Before I got the Segway, I had three options for getting to work: drive, walk, or take the bus. Driving eats up gas, but more importantly, it eats up quite a bit of parking meter change -- something like $8 a day -- so that's out. Walking the 2.7 miles takes almost an hour each way, and humid DC summers would leave me drenched by the time I got to work, so that's out. The only other option was the bus. The bus costs $1.25 each way. It takes, on average, about 15 minutes to wait for the bus, another 20 to get to the nearest stop, and another 7 to walk the 1/3 mile to work: that's almost 45 minutes. So, each weekday, I was spending $2.50 and wasting an hour and a half in commute time. For the 25 work days of August, I'd be paying $62.50 in fares and spending 37.5 hours walking to or from the bus, waiting for the bus, and riding the bus.
Enter the Segway. In the time it used to take simply to wait for the bus, I make the full journey to work. Door-to-door, it takes around 17 minutes. That's less than 35 minutes a day. It doesn't cost me a thing, because I plug it in downstairs, using the apartment building's electricity. (Even if I had to pay for it myself, it only costs about 10 cents to charge it fully -- and I only use about 1/4 of the battery on my daily commute -- so let's say maybe 3 cents a night, or less than a dollar a month.) For the 25 work days of August, I will be paying essentially nothing, and spending a measly 14 hours commuting. This gives me almost an extra hour a day -- or 23.5 hours a month. This is a LOT of extra time. I use it to spend more time with friends, read more, go to the gym more. What would you do with an extra hour every day?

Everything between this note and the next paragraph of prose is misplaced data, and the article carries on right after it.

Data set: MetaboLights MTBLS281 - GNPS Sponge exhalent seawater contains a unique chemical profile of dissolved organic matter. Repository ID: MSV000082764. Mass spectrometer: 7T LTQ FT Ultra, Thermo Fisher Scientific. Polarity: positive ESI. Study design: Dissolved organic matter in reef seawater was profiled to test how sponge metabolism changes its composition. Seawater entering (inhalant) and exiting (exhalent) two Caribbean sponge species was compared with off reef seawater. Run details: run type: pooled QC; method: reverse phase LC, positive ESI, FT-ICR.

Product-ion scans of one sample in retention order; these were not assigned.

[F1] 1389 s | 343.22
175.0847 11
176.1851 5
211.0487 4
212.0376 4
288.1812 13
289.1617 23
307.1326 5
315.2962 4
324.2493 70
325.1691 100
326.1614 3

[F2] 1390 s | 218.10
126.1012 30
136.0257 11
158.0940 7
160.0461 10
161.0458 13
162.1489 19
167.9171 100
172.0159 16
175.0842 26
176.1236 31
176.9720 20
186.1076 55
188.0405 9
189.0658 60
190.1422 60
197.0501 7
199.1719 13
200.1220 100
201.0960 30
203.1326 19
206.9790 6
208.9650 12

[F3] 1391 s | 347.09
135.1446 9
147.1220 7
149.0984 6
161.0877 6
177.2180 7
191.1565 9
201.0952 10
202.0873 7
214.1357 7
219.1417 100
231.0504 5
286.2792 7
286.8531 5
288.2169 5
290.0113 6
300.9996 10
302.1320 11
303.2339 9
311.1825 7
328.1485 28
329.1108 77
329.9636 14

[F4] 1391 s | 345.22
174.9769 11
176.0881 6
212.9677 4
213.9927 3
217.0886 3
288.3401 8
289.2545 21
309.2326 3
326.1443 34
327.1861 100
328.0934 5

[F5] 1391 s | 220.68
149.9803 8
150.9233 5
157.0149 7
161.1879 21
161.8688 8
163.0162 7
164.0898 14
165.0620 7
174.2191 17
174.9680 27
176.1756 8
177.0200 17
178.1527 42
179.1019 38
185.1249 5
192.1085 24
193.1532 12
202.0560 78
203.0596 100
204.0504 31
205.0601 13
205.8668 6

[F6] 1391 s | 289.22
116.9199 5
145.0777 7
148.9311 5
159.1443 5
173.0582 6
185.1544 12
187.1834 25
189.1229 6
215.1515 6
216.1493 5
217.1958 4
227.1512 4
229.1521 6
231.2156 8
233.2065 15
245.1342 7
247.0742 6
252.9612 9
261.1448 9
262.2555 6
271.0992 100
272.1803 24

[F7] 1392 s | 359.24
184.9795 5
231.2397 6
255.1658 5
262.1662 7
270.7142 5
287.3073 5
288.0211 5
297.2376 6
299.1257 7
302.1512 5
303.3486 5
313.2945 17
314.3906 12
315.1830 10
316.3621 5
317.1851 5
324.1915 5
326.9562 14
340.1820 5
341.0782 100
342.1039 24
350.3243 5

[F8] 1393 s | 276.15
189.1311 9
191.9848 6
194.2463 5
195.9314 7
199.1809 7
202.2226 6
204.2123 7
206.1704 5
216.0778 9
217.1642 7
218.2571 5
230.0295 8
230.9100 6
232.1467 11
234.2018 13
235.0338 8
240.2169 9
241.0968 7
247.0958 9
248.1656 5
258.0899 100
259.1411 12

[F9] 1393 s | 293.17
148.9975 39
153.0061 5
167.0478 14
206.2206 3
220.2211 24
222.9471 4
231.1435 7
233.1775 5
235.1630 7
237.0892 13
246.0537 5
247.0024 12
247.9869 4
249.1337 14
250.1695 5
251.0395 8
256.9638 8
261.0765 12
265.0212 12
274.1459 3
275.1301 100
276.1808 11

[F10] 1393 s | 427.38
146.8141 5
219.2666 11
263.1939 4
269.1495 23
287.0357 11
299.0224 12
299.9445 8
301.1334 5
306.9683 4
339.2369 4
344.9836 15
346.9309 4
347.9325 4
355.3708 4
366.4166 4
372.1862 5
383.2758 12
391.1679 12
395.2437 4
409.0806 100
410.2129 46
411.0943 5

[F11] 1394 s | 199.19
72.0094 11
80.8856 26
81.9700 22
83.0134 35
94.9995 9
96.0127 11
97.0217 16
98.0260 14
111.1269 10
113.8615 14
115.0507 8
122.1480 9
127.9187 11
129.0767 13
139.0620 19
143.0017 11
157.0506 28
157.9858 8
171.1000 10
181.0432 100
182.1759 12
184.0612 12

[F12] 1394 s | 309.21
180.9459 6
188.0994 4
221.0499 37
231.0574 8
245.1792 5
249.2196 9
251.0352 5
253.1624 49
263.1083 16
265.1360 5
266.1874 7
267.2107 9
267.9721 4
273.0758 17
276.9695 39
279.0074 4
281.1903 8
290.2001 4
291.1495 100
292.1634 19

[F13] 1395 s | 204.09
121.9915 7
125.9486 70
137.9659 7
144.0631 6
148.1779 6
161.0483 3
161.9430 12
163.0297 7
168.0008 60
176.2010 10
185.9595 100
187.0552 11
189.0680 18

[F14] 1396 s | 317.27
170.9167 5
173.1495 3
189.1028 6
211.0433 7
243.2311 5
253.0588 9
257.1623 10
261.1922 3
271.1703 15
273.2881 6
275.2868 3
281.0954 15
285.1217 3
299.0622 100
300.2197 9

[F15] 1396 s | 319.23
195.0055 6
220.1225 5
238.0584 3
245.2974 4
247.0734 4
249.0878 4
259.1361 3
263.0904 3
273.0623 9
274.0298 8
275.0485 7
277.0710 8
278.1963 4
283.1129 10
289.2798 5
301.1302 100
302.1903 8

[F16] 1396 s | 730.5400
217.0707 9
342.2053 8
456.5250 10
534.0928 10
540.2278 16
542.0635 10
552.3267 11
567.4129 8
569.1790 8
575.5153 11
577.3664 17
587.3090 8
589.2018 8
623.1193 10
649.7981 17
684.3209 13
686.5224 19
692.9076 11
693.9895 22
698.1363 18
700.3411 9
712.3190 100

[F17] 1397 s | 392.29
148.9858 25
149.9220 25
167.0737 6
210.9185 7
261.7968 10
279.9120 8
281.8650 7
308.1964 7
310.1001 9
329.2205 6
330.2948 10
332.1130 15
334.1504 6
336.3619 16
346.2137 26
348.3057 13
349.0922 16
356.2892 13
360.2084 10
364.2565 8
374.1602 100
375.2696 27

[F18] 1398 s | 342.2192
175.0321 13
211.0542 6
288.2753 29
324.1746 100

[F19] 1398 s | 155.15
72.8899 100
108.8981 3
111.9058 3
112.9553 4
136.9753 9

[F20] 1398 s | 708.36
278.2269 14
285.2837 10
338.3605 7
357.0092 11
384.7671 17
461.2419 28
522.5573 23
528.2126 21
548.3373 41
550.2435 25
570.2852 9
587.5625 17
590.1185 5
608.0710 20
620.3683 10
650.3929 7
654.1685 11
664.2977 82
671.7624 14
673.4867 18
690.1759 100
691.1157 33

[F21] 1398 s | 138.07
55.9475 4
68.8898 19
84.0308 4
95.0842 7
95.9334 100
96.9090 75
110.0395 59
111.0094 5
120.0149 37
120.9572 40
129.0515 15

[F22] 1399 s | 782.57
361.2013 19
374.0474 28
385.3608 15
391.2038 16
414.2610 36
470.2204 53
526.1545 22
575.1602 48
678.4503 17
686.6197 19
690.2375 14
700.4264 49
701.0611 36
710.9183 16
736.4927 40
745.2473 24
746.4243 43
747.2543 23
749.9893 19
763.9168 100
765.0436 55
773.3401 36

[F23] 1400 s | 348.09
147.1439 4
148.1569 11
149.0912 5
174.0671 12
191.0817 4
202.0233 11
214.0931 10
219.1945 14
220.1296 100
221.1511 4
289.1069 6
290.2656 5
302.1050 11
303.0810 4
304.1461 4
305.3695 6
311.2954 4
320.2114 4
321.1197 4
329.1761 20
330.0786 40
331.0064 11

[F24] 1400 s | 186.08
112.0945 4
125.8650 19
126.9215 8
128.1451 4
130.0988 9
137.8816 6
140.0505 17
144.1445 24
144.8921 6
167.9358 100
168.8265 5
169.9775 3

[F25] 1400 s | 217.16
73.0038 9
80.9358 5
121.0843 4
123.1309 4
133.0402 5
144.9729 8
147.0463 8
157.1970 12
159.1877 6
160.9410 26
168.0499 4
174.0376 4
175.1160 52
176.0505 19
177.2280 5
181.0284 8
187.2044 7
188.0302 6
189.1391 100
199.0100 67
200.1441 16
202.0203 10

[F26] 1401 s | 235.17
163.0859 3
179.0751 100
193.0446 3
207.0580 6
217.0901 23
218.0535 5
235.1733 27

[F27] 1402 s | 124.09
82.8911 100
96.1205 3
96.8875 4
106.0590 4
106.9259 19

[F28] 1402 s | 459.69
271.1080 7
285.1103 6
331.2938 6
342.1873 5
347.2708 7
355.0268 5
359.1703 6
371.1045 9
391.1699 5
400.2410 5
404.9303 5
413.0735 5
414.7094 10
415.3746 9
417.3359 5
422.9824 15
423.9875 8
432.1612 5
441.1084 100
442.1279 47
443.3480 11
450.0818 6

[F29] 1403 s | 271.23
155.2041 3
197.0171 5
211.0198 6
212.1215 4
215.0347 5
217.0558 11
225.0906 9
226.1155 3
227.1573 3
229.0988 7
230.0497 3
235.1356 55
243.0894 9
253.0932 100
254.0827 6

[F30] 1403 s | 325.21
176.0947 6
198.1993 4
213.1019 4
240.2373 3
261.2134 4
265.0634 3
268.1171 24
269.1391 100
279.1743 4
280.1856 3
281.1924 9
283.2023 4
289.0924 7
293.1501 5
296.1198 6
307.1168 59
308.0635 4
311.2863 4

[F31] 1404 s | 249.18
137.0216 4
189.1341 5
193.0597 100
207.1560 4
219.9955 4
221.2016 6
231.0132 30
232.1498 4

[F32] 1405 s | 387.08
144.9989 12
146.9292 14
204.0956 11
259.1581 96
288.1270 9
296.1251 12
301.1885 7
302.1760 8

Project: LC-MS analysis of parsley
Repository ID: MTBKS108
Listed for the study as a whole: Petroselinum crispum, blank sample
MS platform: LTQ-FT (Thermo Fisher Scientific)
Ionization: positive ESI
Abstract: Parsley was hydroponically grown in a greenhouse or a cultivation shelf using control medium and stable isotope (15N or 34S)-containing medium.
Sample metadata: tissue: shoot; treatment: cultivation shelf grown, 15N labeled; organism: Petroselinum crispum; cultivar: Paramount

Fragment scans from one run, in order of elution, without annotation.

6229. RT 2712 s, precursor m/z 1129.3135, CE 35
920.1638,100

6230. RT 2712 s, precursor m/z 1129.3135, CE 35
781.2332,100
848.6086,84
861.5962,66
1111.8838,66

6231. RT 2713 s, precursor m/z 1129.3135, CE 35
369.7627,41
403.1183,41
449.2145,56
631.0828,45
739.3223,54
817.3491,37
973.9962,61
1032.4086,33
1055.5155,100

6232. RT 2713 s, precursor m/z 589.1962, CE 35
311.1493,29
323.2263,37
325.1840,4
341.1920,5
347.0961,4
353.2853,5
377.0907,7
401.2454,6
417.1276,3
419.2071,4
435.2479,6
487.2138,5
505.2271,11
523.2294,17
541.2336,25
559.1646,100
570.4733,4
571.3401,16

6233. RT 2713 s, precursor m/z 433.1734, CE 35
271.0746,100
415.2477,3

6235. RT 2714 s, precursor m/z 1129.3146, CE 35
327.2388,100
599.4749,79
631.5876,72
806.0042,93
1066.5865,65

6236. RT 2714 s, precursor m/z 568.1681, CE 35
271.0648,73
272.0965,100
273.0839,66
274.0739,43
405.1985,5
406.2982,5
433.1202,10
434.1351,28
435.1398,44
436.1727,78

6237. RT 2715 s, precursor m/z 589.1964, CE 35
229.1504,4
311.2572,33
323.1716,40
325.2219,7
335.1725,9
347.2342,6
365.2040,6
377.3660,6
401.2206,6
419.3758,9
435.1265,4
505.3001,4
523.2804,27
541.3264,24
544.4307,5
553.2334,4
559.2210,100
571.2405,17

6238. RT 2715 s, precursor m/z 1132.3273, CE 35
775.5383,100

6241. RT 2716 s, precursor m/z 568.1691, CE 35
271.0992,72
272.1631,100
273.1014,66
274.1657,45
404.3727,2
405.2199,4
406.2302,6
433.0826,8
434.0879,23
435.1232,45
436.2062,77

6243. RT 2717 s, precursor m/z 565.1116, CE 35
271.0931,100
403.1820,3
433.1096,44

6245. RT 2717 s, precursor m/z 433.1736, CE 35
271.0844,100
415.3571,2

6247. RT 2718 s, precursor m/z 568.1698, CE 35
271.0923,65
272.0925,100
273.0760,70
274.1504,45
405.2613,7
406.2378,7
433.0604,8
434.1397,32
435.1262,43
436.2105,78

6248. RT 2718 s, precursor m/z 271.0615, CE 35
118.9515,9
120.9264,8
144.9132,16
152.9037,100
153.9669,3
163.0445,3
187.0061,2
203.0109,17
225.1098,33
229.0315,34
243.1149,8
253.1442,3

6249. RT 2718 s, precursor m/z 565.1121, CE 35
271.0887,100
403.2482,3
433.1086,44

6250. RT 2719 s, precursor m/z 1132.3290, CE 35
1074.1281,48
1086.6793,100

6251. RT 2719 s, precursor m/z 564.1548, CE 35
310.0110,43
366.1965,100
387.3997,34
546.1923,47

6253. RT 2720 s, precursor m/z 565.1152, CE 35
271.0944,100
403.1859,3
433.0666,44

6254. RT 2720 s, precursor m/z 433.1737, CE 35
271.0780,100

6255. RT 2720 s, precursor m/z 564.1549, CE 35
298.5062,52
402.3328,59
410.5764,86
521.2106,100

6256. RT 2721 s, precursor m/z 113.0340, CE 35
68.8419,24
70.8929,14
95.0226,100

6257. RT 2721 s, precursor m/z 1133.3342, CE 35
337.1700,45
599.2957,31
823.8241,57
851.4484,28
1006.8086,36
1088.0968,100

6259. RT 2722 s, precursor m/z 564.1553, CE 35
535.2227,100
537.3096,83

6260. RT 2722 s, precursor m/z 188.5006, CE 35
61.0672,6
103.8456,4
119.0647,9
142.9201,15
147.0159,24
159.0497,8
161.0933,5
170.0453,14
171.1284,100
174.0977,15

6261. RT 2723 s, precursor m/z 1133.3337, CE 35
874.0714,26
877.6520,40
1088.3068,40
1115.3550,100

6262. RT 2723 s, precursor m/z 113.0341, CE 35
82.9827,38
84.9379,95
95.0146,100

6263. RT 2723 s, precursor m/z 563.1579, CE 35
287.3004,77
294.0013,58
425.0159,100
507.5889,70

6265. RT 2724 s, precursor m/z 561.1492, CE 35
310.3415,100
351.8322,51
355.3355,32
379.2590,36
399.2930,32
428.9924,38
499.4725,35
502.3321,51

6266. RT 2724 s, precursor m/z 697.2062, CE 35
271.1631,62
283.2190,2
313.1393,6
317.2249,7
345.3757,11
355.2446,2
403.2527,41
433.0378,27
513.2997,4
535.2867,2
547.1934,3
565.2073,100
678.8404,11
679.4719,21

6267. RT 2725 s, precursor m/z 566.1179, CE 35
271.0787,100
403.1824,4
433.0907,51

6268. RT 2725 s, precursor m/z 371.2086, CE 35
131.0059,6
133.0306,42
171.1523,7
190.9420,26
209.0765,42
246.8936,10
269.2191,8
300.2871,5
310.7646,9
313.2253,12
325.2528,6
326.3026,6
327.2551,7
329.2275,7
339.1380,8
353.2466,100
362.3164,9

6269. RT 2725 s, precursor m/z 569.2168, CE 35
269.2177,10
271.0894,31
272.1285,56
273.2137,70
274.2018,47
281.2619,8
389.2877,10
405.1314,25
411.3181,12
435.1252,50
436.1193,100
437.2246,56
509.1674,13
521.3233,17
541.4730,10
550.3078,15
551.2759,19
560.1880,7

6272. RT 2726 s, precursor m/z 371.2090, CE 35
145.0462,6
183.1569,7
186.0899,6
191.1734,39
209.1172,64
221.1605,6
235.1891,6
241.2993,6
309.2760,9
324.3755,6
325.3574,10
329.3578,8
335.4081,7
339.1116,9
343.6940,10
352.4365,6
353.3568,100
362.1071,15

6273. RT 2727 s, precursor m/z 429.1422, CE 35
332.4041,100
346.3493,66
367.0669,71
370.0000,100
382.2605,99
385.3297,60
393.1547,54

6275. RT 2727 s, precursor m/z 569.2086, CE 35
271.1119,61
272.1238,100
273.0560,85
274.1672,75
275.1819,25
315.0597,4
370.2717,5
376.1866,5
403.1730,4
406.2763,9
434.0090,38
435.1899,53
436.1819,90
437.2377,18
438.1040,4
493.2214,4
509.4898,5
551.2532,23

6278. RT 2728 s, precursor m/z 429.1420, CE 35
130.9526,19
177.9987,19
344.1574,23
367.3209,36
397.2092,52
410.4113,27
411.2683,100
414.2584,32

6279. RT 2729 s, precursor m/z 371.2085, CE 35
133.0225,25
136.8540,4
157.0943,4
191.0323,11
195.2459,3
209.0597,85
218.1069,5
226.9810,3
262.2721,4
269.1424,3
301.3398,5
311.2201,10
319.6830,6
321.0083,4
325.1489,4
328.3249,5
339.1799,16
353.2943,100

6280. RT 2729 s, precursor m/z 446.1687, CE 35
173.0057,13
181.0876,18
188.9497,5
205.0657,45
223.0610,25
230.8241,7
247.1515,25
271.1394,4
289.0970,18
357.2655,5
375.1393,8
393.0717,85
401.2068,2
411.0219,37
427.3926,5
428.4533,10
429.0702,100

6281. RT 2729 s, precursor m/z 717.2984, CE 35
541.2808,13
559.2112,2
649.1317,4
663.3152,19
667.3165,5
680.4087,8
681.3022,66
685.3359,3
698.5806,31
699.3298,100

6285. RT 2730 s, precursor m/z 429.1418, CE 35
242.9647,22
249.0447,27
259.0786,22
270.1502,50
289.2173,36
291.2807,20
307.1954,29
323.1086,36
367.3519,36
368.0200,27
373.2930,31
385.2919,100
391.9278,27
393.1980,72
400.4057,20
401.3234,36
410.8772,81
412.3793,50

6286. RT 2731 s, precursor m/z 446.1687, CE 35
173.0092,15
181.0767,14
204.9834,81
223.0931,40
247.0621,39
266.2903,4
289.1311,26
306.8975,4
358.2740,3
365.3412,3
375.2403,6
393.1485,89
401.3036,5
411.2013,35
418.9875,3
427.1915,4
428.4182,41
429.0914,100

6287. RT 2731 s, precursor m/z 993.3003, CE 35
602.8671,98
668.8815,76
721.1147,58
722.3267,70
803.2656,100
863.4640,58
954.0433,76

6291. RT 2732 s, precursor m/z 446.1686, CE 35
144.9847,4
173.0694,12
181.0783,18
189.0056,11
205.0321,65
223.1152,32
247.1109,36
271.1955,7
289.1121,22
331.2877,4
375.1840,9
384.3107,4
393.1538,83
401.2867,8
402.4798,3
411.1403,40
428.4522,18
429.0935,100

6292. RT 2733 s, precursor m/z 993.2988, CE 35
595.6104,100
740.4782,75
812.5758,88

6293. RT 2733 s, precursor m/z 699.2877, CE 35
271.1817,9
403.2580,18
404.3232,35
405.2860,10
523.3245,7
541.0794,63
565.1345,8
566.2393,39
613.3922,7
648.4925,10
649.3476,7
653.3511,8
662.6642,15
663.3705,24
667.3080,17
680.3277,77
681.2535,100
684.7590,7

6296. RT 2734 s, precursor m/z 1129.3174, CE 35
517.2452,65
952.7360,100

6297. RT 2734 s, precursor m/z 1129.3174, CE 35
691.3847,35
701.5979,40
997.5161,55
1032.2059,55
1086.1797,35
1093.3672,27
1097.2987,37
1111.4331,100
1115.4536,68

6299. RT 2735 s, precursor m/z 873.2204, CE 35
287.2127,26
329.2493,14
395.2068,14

I've also found that, because I use the Segway more for little trips around the neighborhood that I would usually use my car for, I am saving at least $50 per month on gas, and more likely $100. And I keep finding more uses for it: A couple weeks ago, I was determined to prove wrong the common misconception that you can't carry home a week's worth of groceries on the handlebars. Well guess what -- I must have hung 60 pounds worth of groceries from the bars! I just had to make sure to lean back enough to compensate for the added weight up front. Admittedly, this is probably not recommended -- and I plan to get the cargo plate add-on soon -- but it was amusing.
In terms of cost, five grand is a lot of money to shell out. But with the good rate I got on my personal loan from the bank, I'm only paying $112 a month for the privilege of riding a Segway. With conservative estimates of $62.50 saved per month on bus fare and $50 saved per month on gas, the Segway is quite literally paying for itself.